A parents' committee at Westminster school says it has agreed to an 80 per cent fee rise spread over four years to allow the school to regain financial stability.
Parents of Dubai school push for fee hike again to keep school open
DUBAI // Parents at a Dubai school that is set to close next year have again pleaded with the education authority to allow a fee increase for its survival.
Gems last December announced the closure of Westminster, a British curriculum school, after 17 years.
Gems said the school had become “financially unviable” as it could not increase fees by more than 3 per cent under a Knowledge and Human Development Authority (KHDA) framework.
The school this week sent a circular to parents, repeating the decision to close.
“The timeline for the closure remains on track for June 2014 and no new enrolment has been registered since,” said Neville Sherman, the principal.
“As many of you may be aware, based on your feedback, Gems has proposed a new fee structure to the local authorities and we will keep you informed of progress.”
A parents’ committee formed to negotiate with operators said it had agreed to an 80 per cent fee rise spread over four years to allow the school to regain financial stability.
The school now charges between Dh5,000 and Dh10,000 a year in tuition fees.
“More than 75 per cent of the parent body signed the petition and it was submitted to the rightful authorities,” said Busha Ali, a former student and active member of the school committee.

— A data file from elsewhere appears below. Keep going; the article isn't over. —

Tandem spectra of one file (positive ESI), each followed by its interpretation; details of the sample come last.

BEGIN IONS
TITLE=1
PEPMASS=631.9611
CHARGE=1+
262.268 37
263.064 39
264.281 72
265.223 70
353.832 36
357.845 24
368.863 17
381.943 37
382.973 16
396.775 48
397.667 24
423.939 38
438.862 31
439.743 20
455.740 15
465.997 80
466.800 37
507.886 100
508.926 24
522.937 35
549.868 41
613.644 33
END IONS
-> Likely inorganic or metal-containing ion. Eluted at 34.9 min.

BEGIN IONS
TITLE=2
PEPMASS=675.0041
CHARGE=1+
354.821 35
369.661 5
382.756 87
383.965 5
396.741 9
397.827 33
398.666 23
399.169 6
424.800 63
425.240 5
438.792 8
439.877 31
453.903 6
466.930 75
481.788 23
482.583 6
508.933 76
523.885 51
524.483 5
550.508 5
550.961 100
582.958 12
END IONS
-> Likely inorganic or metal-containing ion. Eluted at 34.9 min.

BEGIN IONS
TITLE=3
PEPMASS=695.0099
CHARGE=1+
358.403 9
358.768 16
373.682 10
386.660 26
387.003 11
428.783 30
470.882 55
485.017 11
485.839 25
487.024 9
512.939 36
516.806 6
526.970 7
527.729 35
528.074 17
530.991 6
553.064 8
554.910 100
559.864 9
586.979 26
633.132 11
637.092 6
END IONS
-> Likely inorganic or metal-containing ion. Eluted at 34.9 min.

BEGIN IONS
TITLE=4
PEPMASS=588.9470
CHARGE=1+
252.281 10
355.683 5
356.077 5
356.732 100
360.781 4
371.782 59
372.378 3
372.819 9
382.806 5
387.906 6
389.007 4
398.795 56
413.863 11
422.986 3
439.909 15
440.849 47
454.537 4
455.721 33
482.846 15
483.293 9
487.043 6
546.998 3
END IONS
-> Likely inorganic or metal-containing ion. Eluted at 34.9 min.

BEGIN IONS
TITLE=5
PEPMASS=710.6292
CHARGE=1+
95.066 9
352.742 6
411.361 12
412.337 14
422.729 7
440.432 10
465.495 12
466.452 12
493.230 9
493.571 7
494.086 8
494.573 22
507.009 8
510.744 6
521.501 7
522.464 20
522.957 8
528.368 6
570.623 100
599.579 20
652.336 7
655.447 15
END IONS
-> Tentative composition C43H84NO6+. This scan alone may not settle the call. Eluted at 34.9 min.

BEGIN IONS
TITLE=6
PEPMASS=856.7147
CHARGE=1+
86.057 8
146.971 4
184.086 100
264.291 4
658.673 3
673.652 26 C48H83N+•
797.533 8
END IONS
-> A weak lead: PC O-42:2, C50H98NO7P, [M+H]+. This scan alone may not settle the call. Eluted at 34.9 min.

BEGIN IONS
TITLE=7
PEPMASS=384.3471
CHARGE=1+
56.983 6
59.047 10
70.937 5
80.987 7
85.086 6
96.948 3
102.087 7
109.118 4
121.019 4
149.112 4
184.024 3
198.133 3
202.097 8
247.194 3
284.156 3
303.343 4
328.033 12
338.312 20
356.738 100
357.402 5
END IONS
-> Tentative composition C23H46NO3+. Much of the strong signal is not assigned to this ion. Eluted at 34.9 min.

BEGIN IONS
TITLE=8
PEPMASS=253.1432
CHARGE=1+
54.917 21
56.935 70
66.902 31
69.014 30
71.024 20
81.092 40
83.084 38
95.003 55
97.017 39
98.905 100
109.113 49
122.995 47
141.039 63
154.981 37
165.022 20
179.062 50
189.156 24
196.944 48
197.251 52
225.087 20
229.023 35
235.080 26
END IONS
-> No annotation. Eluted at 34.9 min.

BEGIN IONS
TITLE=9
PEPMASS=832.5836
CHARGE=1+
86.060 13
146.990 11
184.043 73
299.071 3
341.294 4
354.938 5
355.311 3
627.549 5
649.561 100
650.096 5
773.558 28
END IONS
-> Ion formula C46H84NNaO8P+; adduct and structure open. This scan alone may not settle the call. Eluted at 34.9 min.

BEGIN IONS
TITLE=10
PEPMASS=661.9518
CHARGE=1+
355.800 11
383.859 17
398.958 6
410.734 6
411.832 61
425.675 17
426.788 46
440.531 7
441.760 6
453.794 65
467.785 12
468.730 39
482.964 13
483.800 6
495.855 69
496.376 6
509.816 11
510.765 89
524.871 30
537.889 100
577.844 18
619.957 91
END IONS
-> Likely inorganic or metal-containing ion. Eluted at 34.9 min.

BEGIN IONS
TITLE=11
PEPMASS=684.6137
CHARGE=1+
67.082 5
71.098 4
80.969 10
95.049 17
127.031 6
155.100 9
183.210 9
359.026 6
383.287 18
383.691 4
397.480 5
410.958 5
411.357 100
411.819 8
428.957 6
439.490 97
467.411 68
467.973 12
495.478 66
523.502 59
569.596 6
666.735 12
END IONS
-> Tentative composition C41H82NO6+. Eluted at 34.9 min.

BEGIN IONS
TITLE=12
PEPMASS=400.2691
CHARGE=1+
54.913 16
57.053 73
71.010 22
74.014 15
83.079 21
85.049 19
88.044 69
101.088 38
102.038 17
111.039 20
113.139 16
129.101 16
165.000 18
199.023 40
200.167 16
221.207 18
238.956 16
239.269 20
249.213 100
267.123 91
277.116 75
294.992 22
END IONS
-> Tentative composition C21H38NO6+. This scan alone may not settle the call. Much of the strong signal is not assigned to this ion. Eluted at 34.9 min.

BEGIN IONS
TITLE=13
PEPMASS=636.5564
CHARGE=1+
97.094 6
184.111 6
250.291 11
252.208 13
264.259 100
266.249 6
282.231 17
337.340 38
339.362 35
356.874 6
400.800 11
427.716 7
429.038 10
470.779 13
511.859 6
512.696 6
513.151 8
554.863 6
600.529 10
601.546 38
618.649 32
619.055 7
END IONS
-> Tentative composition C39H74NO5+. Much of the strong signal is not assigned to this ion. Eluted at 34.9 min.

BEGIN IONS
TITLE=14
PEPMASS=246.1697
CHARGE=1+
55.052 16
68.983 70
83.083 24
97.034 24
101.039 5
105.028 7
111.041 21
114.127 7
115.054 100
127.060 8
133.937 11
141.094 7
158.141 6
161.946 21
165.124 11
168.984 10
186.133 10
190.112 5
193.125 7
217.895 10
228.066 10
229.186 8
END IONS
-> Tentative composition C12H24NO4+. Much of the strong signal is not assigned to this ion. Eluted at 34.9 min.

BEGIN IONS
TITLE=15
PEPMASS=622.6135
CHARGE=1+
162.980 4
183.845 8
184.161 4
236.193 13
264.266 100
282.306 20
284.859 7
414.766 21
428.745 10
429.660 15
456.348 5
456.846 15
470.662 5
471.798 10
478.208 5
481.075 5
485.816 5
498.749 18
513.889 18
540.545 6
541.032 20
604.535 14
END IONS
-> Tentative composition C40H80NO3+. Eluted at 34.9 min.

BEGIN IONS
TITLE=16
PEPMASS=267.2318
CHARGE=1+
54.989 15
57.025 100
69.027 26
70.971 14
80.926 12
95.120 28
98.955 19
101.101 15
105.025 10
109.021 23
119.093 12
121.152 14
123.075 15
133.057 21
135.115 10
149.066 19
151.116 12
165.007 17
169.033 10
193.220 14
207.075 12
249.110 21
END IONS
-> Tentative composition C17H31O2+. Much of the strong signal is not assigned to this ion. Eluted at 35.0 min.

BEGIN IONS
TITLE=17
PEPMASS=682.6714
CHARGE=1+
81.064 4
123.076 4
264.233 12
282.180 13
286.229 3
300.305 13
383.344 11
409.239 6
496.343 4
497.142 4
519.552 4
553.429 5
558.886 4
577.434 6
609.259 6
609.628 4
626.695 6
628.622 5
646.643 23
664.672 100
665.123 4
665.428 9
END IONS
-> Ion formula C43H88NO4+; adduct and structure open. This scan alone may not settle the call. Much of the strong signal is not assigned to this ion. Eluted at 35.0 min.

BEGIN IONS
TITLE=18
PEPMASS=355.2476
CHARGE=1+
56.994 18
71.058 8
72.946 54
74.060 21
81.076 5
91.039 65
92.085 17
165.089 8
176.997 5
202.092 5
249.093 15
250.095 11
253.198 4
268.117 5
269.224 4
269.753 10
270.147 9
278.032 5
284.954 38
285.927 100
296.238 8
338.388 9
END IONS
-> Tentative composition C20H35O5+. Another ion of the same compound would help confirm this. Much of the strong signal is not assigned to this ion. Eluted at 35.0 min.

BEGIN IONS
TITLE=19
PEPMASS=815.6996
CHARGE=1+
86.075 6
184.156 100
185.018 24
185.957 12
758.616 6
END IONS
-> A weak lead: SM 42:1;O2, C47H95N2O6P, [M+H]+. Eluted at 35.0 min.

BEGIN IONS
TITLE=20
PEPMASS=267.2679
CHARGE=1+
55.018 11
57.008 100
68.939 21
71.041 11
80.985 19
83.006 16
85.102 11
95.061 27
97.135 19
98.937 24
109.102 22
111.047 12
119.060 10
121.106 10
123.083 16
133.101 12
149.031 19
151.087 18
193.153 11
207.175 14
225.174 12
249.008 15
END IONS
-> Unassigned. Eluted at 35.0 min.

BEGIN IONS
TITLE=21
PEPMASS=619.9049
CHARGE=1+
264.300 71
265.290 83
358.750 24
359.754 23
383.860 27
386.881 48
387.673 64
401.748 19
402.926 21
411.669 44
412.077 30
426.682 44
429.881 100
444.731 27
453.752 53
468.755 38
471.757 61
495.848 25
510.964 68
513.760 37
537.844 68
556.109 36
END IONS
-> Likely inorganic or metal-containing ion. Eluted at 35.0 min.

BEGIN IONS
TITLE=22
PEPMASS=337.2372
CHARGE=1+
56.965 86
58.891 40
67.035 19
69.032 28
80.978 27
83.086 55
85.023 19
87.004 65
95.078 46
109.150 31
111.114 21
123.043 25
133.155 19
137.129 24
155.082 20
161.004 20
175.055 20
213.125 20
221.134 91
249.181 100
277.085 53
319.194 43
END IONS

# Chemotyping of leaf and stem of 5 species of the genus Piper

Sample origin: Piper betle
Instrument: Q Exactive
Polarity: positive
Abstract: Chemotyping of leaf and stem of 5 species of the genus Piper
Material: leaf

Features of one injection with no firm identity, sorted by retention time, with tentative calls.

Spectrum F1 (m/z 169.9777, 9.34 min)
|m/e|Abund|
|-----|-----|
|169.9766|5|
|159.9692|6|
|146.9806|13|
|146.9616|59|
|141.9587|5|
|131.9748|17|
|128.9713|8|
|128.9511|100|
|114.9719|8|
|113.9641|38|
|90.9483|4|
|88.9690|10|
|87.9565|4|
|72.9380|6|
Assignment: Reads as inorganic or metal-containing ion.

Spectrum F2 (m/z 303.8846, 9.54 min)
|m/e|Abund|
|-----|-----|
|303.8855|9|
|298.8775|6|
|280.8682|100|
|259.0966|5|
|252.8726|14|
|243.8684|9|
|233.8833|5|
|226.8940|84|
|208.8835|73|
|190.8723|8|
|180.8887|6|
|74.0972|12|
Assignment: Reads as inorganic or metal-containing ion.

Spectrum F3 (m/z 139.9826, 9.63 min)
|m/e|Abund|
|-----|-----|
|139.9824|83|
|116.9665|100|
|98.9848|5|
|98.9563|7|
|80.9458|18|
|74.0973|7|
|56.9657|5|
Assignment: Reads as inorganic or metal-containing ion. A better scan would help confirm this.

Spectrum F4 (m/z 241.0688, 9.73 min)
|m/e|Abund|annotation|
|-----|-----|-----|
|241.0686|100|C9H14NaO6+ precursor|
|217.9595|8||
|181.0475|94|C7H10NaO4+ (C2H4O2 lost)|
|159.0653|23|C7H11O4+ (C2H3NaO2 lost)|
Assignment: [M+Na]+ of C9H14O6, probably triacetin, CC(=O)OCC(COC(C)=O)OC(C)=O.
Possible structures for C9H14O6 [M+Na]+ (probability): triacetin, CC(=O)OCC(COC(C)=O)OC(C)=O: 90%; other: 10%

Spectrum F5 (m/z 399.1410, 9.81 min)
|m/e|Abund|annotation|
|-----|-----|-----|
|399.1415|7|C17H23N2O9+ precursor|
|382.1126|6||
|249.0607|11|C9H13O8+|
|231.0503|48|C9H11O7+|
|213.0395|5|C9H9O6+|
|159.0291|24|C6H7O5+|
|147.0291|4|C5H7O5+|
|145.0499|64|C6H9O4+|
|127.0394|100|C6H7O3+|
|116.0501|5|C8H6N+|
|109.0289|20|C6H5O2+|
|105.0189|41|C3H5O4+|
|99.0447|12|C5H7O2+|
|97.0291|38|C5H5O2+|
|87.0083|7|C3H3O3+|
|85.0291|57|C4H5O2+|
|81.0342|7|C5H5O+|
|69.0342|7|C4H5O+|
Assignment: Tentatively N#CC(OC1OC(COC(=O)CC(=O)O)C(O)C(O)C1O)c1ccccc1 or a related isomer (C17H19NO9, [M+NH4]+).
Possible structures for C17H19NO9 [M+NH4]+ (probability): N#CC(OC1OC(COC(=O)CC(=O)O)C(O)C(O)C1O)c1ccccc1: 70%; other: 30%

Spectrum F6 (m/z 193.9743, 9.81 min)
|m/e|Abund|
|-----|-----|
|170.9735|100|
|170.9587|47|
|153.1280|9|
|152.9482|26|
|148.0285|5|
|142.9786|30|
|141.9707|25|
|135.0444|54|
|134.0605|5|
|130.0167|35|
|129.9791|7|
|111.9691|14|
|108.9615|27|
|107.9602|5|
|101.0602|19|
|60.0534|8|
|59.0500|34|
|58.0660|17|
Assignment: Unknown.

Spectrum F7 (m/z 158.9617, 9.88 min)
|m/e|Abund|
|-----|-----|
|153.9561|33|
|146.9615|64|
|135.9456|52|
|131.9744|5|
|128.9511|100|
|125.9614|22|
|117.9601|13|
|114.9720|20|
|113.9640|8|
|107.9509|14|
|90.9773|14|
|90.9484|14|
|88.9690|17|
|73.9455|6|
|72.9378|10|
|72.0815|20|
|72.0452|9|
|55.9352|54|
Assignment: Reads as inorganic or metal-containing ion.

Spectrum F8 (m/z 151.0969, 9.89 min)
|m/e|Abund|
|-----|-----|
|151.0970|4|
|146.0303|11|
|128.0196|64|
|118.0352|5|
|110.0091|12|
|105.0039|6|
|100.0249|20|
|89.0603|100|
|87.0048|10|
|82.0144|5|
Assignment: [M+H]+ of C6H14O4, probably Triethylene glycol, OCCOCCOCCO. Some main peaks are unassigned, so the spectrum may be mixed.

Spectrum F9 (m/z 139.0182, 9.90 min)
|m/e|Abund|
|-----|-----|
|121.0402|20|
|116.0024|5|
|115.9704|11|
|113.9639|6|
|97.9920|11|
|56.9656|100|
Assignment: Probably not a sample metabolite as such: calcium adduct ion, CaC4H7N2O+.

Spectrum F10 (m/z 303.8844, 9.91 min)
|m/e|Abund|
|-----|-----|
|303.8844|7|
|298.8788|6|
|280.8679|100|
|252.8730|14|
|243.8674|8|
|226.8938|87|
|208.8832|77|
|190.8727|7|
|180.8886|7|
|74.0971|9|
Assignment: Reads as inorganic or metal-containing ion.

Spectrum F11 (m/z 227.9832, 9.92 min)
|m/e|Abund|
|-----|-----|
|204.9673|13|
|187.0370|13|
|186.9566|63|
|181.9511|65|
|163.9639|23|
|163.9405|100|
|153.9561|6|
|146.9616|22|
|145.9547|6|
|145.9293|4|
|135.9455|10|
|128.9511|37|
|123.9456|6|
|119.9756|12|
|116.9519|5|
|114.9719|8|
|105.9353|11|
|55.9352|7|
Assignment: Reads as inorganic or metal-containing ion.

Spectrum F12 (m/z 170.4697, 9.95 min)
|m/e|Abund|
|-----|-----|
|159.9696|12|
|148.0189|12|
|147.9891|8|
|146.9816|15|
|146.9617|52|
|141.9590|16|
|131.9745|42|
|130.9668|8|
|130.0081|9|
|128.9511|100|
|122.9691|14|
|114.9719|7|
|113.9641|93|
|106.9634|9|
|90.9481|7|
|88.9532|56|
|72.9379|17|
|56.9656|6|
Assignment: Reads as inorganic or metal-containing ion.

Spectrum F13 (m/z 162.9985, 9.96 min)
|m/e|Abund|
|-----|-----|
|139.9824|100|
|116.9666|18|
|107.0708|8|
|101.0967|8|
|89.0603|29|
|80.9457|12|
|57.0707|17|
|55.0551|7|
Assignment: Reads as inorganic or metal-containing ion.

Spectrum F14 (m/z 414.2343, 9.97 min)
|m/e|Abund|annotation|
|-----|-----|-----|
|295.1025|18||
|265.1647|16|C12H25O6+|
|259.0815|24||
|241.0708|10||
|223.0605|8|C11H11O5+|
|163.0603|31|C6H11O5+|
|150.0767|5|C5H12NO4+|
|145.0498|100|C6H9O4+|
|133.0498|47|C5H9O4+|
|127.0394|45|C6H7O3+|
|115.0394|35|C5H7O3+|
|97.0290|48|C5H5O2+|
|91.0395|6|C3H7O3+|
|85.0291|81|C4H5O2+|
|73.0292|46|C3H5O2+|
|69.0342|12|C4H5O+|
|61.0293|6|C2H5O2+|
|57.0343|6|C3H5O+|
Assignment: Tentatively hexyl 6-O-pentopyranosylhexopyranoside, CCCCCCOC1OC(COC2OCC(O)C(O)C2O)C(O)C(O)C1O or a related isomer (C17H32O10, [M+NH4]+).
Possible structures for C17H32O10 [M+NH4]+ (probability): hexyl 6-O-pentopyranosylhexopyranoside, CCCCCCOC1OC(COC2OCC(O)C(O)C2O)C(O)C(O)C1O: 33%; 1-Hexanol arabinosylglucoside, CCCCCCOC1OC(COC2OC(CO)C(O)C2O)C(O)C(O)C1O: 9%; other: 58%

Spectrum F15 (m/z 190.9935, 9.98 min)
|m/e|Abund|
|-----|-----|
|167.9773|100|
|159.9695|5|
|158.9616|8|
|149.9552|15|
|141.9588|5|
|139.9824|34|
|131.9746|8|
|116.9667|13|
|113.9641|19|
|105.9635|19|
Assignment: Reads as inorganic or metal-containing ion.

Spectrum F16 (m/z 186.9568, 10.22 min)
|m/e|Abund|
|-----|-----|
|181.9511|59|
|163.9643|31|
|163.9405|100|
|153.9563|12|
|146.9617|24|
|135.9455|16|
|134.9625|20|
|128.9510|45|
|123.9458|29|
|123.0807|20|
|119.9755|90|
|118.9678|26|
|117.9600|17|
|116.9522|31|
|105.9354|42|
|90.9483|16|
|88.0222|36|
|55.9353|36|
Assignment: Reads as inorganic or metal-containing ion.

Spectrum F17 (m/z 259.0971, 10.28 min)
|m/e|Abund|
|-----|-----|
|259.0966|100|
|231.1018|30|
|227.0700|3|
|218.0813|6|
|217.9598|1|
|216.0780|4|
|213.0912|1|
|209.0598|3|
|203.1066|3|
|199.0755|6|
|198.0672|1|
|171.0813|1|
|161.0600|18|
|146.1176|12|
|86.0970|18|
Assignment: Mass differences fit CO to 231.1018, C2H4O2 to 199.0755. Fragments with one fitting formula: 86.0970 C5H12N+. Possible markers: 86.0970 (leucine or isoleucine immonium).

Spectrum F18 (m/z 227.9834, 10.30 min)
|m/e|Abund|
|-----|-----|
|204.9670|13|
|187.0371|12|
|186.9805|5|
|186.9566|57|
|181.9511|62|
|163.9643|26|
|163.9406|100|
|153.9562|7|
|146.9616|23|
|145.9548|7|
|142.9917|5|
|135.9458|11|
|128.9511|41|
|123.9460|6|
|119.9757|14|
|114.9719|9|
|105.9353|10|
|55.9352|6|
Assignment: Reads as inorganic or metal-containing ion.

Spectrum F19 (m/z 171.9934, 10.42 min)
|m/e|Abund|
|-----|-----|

Ms Ali said it was a tough decision for parents to make but it would be even harder to find an affordable alternative when the school shut.
“We gave in to the pressure for one reason alone: there is no alternative,” she said. “This is the most viable option, considering the costs and complications involved.”
Dr Fahed Mustafa, the father of a Grade 1 pupil at the school, agreed that looking for another school would be a bigger burden.
“Our primary goal is to save the school from closure, so if the authorities allow a 20 per cent increase every year, payment is manageable,” Dr Mustafa said.
Moving children to a new school now would be more expensive, he said, “especially for parents with several children. This increase will still come up to less.”
Westminster has only ever received an Acceptable rating since KHDA inspections began in 2009. Fee regulations in Dubai link increases to the inspection results and inflation in the sector.
The official inflation rate for running a school was calculated at minus 1 per cent this year, meaning no schools will be able to increase fees.
And operators of schools that consistently score below Good and Outstanding in inspections said it was difficult to raise standards on a low fees, ultimately pushing affordable schooling out of the market.
More than seven schools catering to low and middle-income families have closed down in the past three years after poor ratings.
If the status quo continues, the New Indian Model School may be next to shut, said its principal, Dr Mohammed Khan.
“Yes, it is a possibility if we cannot realise our costs, and if we are unable to meet standards then we continually find ourselves here,” Dr Khan said.
The school educates 6,700 children and needs to recoup Dh5 million for a new wing that opened last year, but has not received permission for a fee increase.
Although it was granted a 3 per cent increase, with fees between Dh2,700 and Dh4,500 the school would only be able to ask parents for D15 more.
“Even a 10 per cent increase will be around Dh30, which I believe parents can afford,” said Dr Khan. “We hope the authorities support us in the situation.”